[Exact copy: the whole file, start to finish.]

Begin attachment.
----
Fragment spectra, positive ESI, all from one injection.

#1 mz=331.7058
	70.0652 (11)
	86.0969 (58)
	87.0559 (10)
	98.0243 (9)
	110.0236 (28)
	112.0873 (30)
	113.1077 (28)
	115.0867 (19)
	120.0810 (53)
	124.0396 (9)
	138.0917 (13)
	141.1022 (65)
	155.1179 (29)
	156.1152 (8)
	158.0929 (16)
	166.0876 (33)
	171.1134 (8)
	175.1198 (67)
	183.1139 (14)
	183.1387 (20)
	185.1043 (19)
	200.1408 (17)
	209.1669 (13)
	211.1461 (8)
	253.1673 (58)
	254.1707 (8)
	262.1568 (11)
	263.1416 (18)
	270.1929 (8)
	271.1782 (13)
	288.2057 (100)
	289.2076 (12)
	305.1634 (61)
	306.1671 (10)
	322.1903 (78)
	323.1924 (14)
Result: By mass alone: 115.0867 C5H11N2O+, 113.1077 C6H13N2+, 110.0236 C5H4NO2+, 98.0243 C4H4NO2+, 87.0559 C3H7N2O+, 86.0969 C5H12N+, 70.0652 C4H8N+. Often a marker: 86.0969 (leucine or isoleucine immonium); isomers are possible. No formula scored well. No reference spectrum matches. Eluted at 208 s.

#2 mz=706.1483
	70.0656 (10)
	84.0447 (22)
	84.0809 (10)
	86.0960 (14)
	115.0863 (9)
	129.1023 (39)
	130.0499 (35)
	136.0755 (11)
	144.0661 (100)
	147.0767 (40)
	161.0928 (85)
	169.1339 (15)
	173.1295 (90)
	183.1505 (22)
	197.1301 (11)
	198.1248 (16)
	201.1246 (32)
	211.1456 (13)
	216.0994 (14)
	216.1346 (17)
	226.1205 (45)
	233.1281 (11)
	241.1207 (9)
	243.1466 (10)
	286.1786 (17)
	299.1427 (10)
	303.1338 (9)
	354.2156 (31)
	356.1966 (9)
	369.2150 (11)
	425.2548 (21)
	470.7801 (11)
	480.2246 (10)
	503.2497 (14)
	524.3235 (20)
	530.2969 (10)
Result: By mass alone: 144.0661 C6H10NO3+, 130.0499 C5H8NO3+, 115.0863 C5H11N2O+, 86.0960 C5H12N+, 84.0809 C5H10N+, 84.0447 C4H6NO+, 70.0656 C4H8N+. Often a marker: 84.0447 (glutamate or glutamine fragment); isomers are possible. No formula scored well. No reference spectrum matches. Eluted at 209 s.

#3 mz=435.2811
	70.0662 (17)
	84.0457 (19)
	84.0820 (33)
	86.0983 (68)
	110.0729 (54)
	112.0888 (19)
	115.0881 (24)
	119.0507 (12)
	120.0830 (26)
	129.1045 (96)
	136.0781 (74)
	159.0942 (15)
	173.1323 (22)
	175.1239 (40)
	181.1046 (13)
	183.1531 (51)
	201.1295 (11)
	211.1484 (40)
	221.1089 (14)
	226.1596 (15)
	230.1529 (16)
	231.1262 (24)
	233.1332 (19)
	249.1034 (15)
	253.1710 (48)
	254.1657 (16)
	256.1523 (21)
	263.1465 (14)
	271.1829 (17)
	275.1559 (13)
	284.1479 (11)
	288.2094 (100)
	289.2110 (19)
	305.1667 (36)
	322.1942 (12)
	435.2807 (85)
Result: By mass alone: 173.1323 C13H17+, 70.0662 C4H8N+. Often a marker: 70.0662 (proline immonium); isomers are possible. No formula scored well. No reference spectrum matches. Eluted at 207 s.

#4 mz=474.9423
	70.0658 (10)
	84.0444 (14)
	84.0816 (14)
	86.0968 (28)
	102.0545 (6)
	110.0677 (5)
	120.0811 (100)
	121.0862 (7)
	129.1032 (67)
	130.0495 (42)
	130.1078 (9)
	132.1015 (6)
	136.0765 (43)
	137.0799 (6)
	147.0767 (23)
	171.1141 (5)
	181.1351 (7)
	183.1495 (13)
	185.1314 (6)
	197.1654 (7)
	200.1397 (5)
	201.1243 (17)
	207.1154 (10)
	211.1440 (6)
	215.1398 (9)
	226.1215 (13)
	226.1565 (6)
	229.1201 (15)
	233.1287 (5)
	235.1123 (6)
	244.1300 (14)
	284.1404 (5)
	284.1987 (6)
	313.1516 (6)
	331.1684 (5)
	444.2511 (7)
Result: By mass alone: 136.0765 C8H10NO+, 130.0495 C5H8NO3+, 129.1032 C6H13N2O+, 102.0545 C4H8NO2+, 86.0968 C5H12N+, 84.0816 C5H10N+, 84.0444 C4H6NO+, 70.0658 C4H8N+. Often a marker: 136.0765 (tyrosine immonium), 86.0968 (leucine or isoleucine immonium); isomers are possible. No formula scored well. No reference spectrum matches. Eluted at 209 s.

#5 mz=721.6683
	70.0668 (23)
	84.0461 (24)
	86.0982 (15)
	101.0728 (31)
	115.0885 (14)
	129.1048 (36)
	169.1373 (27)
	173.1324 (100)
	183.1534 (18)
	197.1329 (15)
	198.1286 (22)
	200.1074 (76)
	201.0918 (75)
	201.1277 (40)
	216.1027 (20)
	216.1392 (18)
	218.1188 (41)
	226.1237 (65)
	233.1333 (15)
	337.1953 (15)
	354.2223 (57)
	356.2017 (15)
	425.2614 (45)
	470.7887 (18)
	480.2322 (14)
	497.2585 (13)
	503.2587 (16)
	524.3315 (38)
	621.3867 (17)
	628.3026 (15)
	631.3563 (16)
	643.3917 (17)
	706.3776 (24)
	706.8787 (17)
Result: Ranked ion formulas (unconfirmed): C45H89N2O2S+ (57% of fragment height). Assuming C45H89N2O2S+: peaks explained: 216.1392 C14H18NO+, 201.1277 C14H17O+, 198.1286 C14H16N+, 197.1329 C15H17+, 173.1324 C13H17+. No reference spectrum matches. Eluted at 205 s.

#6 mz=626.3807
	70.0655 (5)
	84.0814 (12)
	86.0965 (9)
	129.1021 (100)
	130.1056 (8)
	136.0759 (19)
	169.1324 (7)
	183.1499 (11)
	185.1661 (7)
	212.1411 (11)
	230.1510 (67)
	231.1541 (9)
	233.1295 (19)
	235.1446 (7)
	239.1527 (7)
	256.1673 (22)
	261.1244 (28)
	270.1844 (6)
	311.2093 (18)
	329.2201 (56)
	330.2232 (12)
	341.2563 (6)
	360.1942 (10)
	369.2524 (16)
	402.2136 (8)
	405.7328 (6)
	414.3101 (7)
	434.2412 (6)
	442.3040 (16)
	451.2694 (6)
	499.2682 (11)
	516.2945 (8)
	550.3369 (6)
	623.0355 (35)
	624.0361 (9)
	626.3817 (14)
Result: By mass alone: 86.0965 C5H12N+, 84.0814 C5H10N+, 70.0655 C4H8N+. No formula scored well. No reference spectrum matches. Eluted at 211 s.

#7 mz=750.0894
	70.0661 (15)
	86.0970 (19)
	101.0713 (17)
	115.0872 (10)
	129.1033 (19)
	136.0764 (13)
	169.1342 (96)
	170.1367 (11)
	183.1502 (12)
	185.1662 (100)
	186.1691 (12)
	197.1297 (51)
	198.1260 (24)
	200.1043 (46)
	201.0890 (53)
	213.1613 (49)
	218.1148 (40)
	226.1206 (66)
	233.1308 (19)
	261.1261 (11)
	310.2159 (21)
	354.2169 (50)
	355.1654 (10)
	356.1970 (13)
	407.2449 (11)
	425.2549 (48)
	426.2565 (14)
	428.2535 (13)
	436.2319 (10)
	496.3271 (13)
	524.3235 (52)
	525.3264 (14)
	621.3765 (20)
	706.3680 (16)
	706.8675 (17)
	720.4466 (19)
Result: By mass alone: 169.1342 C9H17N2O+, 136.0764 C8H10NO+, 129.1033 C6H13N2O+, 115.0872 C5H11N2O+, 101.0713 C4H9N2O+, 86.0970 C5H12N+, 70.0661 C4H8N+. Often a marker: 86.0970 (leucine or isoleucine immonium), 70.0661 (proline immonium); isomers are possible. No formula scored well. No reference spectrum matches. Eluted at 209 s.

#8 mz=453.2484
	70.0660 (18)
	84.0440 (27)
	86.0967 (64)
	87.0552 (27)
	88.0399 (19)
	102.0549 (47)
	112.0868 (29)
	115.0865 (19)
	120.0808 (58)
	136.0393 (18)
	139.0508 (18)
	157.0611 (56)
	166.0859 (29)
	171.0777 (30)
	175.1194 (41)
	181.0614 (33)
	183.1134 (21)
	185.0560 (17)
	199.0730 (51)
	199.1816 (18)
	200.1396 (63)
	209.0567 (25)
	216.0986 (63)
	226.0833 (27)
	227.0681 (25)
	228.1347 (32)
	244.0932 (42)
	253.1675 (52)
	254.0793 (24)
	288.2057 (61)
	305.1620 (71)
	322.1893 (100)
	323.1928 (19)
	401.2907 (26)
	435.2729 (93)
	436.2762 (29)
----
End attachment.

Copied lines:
Fragment spectra, positive ESI, all from one injection.

#1 mz=331.7058
	70.0652 (11)
	86.0969 (58)
	87.0559 (10)
	98.0243 (9)
	110.0236 (28)
	112.0873 (30)
	113.1077 (28)
	115.0867 (19)
	120.0810 (53)
	124.0396 (9)
	138.0917 (13)
	141.1022 (65)
	155.1179 (29)
	156.1152 (8)
	158.0929 (16)
	166.0876 (33)
	171.1134 (8)
	175.1198 (67)
	183.1139 (14)
	183.1387 (20)
	185.1043 (19)
	200.1408 (17)
	209.1669 (13)
	211.1461 (8)
	253.1673 (58)
	254.1707 (8)
	262.1568 (11)
	263.1416 (18)
	270.1929 (8)
	271.1782 (13)
	288.2057 (100)
	289.2076 (12)
	305.1634 (61)
	306.1671 (10)
	322.1903 (78)
	323.1924 (14)
Result: By mass alone: 115.0867 C5H11N2O+, 113.1077 C6H13N2+, 110.0236 C5H4NO2+, 98.0243 C4H4NO2+, 87.0559 C3H7N2O+, 86.0969 C5H12N+, 70.0652 C4H8N+. Often a marker: 86.0969 (leucine or isoleucine immonium); isomers are possible. No formula scored well. No reference spectrum matches. Eluted at 208 s.

#2 mz=706.1483
	70.0656 (10)
	84.0447 (22)
	84.0809 (10)
	86.0960 (14)
	115.0863 (9)
	129.1023 (39)
	130.0499 (35)
	136.0755 (11)
	144.0661 (100)
	147.0767 (40)
	161.0928 (85)
	169.1339 (15)
	173.1295 (90)
	183.1505 (22)
	197.1301 (11)
	198.1248 (16)
	201.1246 (32)
	211.1456 (13)
	216.0994 (14)
	216.1346 (17)
	226.1205 (45)
	233.1281 (11)
	241.1207 (9)
	243.1466 (10)
	286.1786 (17)
	299.1427 (10)
	303.1338 (9)
	354.2156 (31)
	356.1966 (9)
	369.2150 (11)
	425.2548 (21)
	470.7801 (11)
	480.2246 (10)
	503.2497 (14)
	524.3235 (20)
	530.2969 (10)
Result: By mass alone: 144.0661 C6H10NO3+, 130.0499 C5H8NO3+, 115.0863 C5H11N2O+, 86.0960 C5H12N+, 84.0809 C5H10N+, 84.0447 C4H6NO+, 70.0656 C4H8N+. Often a marker: 84.0447 (glutamate or glutamine fragment); isomers are possible. No formula scored well. No reference spectrum matches. Eluted at 209 s.

#3 mz=435.2811
	70.0662 (17)
	84.0457 (19)
	84.0820 (33)
	86.0983 (68)
	110.0729 (54)
	112.0888 (19)
	115.0881 (24)
	119.0507 (12)
	120.0830 (26)
	129.1045 (96)
	136.0781 (74)
	159.0942 (15)
	173.1323 (22)
	175.1239 (40)
	181.1046 (13)
	183.1531 (51)
	201.1295 (11)
	211.1484 (40)
	221.1089 (14)
	226.1596 (15)
	230.1529 (16)
	231.1262 (24)
	233.1332 (19)
	249.1034 (15)
	253.1710 (48)
	254.1657 (16)
	256.1523 (21)
	263.1465 (14)
	271.1829 (17)
	275.1559 (13)
	284.1479 (11)
	288.2094 (100)
	289.2110 (19)
	305.1667 (36)
	322.1942 (12)
	435.2807 (85)
Result: By mass alone: 173.1323 C13H17+, 70.0662 C4H8N+. Often a marker: 70.0662 (proline immonium); isomers are possible. No formula scored well. No reference spectrum matches. Eluted at 207 s.

#4 mz=474.9423
	70.0658 (10)
	84.0444 (14)
	84.0816 (14)
	86.0968 (28)
	102.0545 (6)
	110.0677 (5)
	120.0811 (100)
	121.0862 (7)
	129.1032 (67)
	130.0495 (42)
	130.1078 (9)
	132.1015 (6)
	136.0765 (43)
	137.0799 (6)
	147.0767 (23)
	171.1141 (5)
	181.1351 (7)
	183.1495 (13)
	185.1314 (6)
	197.1654 (7)
	200.1397 (5)
	201.1243 (17)
	207.1154 (10)
	211.1440 (6)
	215.1398 (9)
	226.1215 (13)
	226.1565 (6)
	229.1201 (15)
	233.1287 (5)
	235.1123 (6)
	244.1300 (14)
	284.1404 (5)
	284.1987 (6)
	313.1516 (6)
	331.1684 (5)
	444.2511 (7)
Result: By mass alone: 136.0765 C8H10NO+, 130.0495 C5H8NO3+, 129.1032 C6H13N2O+, 102.0545 C4H8NO2+, 86.0968 C5H12N+, 84.0816 C5H10N+, 84.0444 C4H6NO+, 70.0658 C4H8N+. Often a marker: 136.0765 (tyrosine immonium), 86.0968 (leucine or isoleucine immonium); isomers are possible. No formula scored well. No reference spectrum matches. Eluted at 209 s.

#5 mz=721.6683
	70.0668 (23)
	84.0461 (24)
	86.0982 (15)
	101.0728 (31)
	115.0885 (14)
	129.1048 (36)
	169.1373 (27)
	173.1324 (100)
	183.1534 (18)
	197.1329 (15)
	198.1286 (22)
	200.1074 (76)
	201.0918 (75)
	201.1277 (40)
	216.1027 (20)
	216.1392 (18)
	218.1188 (41)
	226.1237 (65)
	233.1333 (15)
	337.1953 (15)
	354.2223 (57)
	356.2017 (15)
	425.2614 (45)
	470.7887 (18)
	480.2322 (14)
	497.2585 (13)
	503.2587 (16)
	524.3315 (38)
	621.3867 (17)
	628.3026 (15)
	631.3563 (16)
	643.3917 (17)
	706.3776 (24)
	706.8787 (17)
Result: Ranked ion formulas (unconfirmed): C45H89N2O2S+ (57% of fragment height). Assuming C45H89N2O2S+: peaks explained: 216.1392 C14H18NO+, 201.1277 C14H17O+, 198.1286 C14H16N+, 197.1329 C15H17+, 173.1324 C13H17+. No reference spectrum matches. Eluted at 205 s.

#6 mz=626.3807
	70.0655 (5)
	84.0814 (12)
	86.0965 (9)
	129.1021 (100)
	130.1056 (8)
	136.0759 (19)
	169.1324 (7)
	183.1499 (11)
	185.1661 (7)
	212.1411 (11)
	230.1510 (67)
	231.1541 (9)
	233.1295 (19)
	235.1446 (7)
	239.1527 (7)
	256.1673 (22)
	261.1244 (28)
	270.1844 (6)
	311.2093 (18)
	329.2201 (56)
	330.2232 (12)
	341.2563 (6)
	360.1942 (10)
	369.2524 (16)
	402.2136 (8)
	405.7328 (6)
	414.3101 (7)
	434.2412 (6)
	442.3040 (16)
	451.2694 (6)
	499.2682 (11)
	516.2945 (8)
	550.3369 (6)
	623.0355 (35)
	624.0361 (9)
	626.3817 (14)
Result: By mass alone: 86.0965 C5H12N+, 84.0814 C5H10N+, 70.0655 C4H8N+. No formula scored well. No reference spectrum matches. Eluted at 211 s.

#7 mz=750.0894
	70.0661 (15)
	86.0970 (19)
	101.0713 (17)
	115.0872 (10)
	129.1033 (19)
	136.0764 (13)
	169.1342 (96)
	170.1367 (11)
	183.1502 (12)
	185.1662 (100)
	186.1691 (12)
	197.1297 (51)
	198.1260 (24)
	200.1043 (46)
	201.0890 (53)
	213.1613 (49)
	218.1148 (40)
	226.1206 (66)
	233.1308 (19)
	261.1261 (11)
	310.2159 (21)
	354.2169 (50)
	355.1654 (10)
	356.1970 (13)
	407.2449 (11)
	425.2549 (48)
	426.2565 (14)
	428.2535 (13)
	436.2319 (10)
	496.3271 (13)
	524.3235 (52)
	525.3264 (14)
	621.3765 (20)
	706.3680 (16)
	706.8675 (17)
	720.4466 (19)
Result: By mass alone: 169.1342 C9H17N2O+, 136.0764 C8H10NO+, 129.1033 C6H13N2O+, 115.0872 C5H11N2O+, 101.0713 C4H9N2O+, 86.0970 C5H12N+, 70.0661 C4H8N+. Often a marker: 86.0970 (leucine or isoleucine immonium), 70.0661 (proline immonium); isomers are possible. No formula scored well. No reference spectrum matches. Eluted at 209 s.

#8 mz=453.2484
	70.0660 (18)
	84.0440 (27)
	86.0967 (64)
	87.0552 (27)
	88.0399 (19)
	102.0549 (47)
	112.0868 (29)
	115.0865 (19)
	120.0808 (58)
	136.0393 (18)
	139.0508 (18)
	157.0611 (56)
	166.0859 (29)
	171.0777 (30)
	175.1194 (41)
	181.0614 (33)
	183.1134 (21)
	185.0560 (17)
	199.0730 (51)
	199.1816 (18)
	200.1396 (63)
	209.0567 (25)
	216.0986 (63)
	226.0833 (27)
	227.0681 (25)
	228.1347 (32)
	244.0932 (42)
	253.1675 (52)
	254.0793 (24)
	288.2057 (61)
	305.1620 (71)
	322.1893 (100)
	323.1928 (19)
	401.2907 (26)
	435.2729 (93)
	436.2762 (29)